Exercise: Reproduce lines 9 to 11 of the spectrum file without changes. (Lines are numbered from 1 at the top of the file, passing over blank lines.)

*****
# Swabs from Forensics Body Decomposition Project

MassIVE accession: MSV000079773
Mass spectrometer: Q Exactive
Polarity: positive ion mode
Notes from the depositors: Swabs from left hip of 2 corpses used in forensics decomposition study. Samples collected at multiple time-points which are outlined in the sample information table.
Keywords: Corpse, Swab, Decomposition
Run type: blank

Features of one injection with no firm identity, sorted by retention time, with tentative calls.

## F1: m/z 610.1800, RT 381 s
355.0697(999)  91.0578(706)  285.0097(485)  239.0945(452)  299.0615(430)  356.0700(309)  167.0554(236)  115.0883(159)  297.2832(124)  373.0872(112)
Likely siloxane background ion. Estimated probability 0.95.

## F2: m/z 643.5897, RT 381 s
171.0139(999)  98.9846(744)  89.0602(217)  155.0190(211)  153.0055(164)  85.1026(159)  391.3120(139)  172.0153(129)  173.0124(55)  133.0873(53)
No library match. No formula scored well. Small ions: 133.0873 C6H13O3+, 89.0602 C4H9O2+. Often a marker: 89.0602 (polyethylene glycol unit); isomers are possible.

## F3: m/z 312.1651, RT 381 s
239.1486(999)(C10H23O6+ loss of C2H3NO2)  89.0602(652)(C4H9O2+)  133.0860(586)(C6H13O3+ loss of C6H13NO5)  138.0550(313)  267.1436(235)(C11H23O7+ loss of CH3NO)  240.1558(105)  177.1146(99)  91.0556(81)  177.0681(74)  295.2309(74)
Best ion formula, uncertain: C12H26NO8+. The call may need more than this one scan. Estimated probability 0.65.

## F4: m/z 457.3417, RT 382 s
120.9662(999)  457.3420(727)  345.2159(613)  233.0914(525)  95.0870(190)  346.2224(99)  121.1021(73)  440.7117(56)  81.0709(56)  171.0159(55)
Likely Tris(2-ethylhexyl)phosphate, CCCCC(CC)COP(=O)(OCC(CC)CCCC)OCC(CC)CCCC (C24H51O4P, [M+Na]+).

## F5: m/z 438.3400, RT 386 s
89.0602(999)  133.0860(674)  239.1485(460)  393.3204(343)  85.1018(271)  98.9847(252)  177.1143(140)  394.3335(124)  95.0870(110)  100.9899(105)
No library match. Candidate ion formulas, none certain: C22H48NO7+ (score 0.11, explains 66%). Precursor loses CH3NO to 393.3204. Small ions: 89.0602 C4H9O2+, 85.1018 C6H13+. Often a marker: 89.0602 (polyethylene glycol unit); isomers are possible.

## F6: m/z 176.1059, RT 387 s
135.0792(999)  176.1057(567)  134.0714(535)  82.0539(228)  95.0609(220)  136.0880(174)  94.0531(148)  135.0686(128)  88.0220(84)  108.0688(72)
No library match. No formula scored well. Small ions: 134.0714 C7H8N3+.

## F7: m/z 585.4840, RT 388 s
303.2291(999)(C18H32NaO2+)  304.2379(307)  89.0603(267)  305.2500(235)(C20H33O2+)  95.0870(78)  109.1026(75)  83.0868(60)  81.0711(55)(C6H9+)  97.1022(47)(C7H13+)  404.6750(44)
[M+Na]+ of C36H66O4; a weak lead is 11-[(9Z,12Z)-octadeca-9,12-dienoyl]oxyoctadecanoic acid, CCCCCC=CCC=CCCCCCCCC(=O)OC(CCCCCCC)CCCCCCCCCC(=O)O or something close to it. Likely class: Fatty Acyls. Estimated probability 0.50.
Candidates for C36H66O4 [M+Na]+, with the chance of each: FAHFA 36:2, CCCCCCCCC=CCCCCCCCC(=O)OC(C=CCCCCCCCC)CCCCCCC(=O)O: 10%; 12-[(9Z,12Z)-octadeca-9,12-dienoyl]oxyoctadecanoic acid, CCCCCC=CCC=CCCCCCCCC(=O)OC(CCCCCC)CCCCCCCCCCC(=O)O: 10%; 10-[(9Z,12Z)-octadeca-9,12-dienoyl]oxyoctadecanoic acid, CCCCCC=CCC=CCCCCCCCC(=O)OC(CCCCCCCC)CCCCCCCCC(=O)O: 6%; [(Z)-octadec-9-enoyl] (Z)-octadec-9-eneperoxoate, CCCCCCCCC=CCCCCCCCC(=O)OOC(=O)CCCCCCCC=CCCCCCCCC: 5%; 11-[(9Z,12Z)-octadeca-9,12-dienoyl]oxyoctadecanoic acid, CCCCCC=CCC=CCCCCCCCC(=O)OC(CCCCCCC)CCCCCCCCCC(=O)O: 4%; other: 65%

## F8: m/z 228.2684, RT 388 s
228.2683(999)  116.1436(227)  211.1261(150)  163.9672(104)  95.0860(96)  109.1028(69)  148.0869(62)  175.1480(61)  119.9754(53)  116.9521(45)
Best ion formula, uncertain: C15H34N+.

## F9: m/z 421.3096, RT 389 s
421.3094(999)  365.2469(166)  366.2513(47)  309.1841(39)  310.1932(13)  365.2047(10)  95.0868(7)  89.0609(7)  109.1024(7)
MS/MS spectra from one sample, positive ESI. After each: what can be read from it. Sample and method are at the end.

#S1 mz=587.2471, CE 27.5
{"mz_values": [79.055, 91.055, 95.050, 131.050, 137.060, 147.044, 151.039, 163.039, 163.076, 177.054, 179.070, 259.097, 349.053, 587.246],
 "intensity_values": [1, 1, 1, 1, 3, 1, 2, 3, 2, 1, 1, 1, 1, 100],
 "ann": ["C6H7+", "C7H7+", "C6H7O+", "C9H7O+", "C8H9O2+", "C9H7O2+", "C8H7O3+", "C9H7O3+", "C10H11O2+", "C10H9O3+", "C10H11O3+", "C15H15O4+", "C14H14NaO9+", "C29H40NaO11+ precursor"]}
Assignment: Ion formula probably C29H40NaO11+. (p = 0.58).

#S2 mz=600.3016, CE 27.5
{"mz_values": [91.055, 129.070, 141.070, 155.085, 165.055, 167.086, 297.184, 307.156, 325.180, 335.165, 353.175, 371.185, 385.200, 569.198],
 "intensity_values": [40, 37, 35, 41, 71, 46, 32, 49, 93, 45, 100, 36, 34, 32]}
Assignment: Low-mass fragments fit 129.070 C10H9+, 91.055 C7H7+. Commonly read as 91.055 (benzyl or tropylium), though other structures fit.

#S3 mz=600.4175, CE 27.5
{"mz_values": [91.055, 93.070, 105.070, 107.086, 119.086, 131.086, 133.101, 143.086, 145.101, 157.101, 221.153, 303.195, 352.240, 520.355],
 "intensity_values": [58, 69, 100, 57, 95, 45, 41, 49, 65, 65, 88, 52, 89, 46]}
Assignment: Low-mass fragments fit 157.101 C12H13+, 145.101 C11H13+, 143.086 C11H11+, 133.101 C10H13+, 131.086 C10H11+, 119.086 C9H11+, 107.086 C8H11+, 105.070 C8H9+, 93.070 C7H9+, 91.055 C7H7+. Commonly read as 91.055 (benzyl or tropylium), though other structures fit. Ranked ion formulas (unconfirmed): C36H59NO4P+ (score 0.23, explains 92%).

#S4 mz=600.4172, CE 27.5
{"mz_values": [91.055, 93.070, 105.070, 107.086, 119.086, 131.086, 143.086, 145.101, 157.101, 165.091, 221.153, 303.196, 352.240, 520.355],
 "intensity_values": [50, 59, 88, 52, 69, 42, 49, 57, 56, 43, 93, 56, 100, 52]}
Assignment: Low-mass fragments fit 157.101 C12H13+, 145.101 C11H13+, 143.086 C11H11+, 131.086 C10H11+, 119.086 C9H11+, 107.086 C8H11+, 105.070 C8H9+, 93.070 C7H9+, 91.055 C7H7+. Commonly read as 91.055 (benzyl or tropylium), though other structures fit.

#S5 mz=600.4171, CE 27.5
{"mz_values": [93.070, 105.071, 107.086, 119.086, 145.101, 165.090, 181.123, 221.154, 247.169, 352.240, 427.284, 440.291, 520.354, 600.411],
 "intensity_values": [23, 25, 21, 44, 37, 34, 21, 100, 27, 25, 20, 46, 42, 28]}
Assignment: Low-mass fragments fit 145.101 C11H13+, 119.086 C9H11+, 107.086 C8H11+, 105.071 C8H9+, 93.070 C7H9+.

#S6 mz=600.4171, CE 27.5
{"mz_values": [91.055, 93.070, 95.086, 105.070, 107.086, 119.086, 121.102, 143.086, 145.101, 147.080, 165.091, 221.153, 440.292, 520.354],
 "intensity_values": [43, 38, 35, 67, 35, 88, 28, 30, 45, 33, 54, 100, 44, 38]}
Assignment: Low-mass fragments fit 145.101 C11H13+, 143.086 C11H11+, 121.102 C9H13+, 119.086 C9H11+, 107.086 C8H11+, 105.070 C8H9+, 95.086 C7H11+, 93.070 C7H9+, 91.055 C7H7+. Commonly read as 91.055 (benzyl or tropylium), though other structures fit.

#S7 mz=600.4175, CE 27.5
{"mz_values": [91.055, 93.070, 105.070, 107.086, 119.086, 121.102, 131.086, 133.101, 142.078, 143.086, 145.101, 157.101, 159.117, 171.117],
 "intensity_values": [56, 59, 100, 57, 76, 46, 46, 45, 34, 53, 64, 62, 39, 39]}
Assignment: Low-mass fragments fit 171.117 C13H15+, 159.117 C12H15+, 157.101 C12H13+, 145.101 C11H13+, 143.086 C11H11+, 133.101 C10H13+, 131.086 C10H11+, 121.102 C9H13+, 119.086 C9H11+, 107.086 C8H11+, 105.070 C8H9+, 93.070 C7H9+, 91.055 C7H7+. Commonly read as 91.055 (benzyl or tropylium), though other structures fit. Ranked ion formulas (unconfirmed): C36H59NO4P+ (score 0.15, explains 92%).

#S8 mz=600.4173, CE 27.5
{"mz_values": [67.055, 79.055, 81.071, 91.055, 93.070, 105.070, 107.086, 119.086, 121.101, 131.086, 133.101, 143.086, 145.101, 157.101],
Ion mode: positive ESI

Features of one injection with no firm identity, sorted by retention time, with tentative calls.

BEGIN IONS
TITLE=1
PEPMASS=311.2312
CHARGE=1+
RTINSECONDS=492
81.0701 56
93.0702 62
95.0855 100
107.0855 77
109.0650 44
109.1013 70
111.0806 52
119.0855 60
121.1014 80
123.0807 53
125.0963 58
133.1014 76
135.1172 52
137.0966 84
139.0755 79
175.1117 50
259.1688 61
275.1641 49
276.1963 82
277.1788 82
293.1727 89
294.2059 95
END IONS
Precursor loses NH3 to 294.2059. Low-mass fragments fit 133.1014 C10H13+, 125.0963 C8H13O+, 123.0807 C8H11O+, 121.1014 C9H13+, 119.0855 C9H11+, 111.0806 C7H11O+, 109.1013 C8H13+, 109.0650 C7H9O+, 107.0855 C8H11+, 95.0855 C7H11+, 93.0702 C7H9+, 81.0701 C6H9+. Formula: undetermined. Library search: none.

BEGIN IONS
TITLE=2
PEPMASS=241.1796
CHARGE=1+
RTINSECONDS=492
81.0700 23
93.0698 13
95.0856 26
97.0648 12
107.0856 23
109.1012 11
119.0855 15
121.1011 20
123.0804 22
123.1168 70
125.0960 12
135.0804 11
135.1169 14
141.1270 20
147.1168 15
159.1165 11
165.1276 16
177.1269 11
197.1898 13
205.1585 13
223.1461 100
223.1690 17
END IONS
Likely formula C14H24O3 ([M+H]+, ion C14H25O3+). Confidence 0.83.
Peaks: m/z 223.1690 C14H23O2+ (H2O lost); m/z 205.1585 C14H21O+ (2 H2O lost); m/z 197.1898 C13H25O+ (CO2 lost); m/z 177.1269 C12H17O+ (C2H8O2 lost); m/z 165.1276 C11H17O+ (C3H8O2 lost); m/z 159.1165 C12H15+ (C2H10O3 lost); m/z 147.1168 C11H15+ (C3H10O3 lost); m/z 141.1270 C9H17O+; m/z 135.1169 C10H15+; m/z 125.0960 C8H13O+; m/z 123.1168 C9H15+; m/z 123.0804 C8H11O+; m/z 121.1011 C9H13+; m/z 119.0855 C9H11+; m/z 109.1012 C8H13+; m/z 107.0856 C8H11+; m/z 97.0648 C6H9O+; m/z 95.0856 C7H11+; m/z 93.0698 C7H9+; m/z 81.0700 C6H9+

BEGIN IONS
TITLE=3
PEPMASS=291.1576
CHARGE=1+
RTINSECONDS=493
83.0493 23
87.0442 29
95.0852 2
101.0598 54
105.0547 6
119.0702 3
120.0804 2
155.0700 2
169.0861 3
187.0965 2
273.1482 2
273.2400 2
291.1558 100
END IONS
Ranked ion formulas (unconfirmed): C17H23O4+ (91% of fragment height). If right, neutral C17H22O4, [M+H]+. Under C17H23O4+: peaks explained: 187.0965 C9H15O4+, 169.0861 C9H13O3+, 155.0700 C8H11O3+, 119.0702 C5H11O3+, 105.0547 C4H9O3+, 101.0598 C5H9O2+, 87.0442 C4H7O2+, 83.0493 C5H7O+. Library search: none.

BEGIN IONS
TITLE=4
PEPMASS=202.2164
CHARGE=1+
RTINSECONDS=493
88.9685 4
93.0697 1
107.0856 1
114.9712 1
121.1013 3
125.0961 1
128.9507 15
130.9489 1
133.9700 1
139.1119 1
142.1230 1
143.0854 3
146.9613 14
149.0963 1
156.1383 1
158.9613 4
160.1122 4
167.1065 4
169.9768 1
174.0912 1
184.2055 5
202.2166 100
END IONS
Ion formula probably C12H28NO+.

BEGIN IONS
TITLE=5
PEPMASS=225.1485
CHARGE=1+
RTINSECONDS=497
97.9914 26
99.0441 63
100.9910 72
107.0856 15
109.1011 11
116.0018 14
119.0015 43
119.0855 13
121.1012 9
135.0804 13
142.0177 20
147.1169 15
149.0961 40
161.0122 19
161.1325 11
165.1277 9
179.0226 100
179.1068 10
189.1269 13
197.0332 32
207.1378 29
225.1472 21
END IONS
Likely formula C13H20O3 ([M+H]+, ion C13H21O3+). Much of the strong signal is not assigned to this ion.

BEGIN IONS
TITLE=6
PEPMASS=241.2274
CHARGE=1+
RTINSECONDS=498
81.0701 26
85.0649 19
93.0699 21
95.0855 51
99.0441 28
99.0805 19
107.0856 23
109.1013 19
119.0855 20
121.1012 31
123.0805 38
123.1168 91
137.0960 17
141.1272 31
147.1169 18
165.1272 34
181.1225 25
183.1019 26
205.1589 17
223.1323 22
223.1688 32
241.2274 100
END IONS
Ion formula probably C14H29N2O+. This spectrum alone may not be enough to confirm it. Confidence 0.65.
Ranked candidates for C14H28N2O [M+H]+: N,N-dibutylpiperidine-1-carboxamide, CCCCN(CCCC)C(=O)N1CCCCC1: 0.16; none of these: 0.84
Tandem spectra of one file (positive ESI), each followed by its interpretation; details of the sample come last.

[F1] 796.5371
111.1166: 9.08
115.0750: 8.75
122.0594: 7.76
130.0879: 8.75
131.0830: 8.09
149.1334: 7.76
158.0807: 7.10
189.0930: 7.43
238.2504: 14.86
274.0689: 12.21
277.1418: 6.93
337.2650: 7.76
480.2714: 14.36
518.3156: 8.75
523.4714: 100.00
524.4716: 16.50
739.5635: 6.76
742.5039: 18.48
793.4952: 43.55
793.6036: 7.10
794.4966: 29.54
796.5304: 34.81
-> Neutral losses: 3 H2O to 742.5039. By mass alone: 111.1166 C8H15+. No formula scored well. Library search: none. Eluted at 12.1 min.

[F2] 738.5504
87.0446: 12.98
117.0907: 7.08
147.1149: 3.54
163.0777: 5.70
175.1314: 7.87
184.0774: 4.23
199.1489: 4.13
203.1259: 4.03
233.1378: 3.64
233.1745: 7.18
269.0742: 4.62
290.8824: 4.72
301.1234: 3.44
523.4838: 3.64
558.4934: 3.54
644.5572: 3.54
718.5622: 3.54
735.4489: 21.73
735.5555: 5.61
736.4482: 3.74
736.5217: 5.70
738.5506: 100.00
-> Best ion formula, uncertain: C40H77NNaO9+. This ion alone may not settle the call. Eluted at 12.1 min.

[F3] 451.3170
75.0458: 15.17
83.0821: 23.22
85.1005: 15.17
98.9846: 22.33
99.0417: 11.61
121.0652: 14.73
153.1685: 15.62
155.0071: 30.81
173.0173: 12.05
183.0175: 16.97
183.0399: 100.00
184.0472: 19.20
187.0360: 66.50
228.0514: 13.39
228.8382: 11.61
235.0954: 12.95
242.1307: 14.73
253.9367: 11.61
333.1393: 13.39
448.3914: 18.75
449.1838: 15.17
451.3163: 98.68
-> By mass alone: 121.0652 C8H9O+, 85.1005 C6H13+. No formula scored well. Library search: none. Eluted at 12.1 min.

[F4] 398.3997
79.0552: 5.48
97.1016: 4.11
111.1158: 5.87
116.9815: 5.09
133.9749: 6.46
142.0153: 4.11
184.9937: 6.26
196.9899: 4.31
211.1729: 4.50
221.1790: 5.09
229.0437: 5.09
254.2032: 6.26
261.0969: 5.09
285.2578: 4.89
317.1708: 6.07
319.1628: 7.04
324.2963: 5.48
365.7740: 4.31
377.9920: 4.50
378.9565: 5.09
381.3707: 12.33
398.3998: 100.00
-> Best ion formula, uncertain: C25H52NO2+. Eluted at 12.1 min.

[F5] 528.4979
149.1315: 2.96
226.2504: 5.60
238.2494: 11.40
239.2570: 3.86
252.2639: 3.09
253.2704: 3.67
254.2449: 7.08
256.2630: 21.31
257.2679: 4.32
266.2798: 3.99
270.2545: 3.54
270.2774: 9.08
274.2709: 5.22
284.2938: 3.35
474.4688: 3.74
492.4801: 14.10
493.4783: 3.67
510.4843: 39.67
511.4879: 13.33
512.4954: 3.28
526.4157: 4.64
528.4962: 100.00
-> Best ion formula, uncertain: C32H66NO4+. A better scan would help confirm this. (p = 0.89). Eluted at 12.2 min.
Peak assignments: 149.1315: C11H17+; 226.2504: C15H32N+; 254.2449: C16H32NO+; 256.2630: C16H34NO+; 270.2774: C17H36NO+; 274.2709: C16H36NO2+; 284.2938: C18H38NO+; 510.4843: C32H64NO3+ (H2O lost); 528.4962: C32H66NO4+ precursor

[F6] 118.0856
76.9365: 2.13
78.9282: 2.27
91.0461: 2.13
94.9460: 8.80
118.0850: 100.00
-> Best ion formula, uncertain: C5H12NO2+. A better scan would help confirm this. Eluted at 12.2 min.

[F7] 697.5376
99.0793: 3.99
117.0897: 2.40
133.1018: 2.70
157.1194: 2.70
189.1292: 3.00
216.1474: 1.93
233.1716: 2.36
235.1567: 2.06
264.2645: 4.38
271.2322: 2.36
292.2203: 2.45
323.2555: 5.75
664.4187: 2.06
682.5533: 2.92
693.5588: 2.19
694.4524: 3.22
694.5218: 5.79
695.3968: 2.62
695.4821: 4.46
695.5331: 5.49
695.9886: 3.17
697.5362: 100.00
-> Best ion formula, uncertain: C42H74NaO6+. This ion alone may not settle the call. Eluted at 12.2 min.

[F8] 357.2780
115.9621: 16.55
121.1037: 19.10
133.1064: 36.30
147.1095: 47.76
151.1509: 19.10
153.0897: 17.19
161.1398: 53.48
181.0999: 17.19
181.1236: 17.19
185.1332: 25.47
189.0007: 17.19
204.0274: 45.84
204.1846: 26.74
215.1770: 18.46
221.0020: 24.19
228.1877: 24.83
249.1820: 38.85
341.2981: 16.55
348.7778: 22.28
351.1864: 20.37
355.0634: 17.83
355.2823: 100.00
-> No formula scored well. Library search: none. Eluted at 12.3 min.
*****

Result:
## F1: m/z 610.1800, RT 381 s
355.0697(999)  91.0578(706)  285.0097(485)  239.0945(452)  299.0615(430)  356.0700(309)  167.0554(236)  115.0883(159)  297.2832(124)  373.0872(112)
Likely siloxane background ion. Estimated probability 0.95.